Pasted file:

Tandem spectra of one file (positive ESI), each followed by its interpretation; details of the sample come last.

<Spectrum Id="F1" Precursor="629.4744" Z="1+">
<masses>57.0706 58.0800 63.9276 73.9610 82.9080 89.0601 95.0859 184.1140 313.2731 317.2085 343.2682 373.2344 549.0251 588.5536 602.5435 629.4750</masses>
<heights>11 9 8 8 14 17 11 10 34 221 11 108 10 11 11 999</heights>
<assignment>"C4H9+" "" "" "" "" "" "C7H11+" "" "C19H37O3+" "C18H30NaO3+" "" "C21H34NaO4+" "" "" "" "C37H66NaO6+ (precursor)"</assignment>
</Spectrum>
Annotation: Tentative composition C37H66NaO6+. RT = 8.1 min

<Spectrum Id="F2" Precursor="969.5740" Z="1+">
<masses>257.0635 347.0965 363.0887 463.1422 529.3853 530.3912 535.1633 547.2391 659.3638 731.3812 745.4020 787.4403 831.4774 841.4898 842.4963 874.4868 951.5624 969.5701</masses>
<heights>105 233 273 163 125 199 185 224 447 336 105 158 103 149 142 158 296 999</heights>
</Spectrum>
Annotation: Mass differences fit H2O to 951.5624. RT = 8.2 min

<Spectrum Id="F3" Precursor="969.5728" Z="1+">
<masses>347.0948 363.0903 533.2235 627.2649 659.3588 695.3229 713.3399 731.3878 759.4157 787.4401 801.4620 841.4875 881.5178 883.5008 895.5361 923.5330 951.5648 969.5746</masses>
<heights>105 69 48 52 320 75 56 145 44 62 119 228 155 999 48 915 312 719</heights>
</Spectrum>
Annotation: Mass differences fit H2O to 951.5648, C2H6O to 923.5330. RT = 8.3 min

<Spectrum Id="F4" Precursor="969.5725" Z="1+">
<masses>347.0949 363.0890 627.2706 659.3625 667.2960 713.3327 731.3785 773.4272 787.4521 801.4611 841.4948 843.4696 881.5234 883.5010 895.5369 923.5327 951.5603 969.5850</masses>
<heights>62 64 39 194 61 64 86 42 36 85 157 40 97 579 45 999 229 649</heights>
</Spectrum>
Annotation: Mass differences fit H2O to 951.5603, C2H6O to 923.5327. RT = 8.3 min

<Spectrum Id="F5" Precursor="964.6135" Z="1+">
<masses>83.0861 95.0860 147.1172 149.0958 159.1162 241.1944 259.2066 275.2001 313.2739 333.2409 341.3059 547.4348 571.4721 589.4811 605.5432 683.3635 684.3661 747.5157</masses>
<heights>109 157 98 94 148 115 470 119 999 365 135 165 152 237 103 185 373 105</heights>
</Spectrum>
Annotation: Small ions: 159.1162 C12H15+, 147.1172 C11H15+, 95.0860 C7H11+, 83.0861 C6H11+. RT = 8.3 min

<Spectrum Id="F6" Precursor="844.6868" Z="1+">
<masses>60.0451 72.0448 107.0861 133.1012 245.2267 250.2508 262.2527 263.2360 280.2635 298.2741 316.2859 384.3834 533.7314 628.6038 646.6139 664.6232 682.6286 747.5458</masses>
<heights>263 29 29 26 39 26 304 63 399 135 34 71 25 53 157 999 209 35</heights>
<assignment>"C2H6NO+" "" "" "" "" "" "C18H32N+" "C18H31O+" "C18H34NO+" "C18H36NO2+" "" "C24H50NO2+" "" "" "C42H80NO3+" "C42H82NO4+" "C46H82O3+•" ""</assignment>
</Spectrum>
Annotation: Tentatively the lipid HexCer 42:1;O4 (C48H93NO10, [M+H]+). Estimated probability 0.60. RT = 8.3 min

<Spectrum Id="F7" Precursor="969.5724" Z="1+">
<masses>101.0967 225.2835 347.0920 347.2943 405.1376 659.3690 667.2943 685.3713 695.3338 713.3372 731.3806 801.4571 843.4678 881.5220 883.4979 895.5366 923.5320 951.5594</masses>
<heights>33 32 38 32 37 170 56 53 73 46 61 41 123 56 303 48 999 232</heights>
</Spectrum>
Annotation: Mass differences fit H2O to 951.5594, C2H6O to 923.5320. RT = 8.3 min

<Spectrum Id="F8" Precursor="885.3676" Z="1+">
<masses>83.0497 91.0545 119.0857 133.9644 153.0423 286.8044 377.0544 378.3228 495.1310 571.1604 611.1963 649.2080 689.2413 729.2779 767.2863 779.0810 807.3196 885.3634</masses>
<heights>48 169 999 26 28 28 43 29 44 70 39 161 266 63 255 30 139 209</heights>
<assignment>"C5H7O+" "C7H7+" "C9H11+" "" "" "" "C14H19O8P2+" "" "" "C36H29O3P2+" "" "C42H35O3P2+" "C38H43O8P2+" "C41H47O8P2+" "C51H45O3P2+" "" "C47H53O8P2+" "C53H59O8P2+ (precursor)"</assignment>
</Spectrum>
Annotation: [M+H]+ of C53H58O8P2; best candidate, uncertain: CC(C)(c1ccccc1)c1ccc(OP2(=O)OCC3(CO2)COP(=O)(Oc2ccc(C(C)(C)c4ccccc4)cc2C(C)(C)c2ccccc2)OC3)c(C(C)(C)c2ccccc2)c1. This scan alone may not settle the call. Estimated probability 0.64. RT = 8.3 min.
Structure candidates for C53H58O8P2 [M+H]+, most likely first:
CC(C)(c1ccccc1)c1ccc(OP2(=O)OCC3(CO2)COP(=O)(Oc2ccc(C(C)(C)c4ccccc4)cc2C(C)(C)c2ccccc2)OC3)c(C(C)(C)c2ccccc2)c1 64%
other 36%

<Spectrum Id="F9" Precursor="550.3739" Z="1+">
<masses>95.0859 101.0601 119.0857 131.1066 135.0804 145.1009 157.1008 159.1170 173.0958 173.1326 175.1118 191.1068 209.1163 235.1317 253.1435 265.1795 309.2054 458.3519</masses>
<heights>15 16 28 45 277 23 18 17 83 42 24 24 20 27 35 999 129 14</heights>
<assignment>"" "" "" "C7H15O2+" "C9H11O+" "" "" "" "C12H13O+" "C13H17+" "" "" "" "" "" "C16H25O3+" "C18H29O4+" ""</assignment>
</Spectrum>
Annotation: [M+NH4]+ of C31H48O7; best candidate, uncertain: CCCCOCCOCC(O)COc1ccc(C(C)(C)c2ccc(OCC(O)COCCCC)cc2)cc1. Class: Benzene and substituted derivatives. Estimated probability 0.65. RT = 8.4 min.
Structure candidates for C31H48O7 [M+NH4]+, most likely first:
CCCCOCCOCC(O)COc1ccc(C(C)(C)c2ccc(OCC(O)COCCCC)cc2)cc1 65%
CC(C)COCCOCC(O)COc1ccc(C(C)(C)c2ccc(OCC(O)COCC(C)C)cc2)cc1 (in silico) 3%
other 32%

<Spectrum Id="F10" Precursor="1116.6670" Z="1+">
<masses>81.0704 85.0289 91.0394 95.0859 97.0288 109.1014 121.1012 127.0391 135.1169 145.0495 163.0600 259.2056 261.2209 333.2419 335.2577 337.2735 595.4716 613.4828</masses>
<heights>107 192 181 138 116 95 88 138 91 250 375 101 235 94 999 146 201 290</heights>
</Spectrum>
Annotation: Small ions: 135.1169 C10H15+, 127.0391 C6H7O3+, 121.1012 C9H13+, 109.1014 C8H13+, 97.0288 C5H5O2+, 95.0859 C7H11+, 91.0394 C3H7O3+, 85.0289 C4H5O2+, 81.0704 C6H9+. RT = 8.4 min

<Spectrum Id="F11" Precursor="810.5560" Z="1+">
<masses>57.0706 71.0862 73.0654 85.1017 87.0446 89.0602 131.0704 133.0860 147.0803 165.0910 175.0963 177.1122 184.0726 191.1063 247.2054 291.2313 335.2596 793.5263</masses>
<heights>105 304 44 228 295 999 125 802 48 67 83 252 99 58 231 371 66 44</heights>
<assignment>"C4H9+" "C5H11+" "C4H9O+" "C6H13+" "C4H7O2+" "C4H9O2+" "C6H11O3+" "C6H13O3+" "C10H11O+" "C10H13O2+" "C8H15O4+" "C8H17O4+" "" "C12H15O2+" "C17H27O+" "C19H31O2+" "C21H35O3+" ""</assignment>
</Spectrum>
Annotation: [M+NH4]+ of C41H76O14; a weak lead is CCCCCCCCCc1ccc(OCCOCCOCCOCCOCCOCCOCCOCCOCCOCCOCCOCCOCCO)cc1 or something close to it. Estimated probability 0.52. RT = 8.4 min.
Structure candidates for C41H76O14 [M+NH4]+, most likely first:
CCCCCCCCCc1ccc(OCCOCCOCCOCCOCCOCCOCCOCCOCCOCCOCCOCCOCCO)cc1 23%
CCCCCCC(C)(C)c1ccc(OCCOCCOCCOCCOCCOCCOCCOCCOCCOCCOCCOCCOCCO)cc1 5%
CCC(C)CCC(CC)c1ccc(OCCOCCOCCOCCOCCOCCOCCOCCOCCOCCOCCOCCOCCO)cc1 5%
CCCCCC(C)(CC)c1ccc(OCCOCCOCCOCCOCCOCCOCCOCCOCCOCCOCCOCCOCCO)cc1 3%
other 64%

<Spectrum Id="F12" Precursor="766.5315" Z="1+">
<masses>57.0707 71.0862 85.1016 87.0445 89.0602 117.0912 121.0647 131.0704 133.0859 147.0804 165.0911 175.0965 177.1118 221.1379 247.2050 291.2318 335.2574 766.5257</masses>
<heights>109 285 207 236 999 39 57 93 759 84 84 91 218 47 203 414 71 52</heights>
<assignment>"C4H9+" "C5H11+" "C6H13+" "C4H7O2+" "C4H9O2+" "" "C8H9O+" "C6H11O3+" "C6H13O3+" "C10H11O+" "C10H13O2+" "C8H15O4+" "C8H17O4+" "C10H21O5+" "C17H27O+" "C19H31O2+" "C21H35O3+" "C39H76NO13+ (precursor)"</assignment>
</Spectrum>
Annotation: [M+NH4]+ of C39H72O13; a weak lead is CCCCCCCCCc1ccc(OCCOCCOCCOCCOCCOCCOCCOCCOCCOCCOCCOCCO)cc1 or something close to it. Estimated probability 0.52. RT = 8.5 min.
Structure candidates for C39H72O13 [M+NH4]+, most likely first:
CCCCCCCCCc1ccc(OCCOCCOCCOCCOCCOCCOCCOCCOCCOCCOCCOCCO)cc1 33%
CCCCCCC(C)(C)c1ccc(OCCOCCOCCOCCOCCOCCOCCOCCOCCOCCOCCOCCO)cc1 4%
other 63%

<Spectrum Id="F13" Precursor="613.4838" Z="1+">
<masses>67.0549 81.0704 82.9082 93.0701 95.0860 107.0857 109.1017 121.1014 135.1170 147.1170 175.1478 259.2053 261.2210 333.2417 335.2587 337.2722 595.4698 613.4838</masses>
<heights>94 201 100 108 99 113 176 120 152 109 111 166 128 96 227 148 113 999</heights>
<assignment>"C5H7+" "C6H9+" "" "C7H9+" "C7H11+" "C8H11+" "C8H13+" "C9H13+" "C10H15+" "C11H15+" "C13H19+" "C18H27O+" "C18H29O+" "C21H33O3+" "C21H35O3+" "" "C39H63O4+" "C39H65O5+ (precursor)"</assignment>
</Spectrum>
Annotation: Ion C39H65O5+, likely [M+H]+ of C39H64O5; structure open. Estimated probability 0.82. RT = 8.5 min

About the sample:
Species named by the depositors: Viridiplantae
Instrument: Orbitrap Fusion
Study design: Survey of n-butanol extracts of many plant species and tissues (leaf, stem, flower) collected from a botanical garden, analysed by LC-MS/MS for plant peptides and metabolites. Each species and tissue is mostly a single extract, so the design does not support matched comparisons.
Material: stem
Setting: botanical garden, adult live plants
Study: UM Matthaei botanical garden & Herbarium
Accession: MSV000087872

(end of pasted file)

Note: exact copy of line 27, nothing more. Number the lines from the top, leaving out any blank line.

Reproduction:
Annotation: Small ions: 159.1162 C12H15+, 147.1172 C11H15+, 95.0860 C7H11+, 83.0861 C6H11+. RT = 8.3 min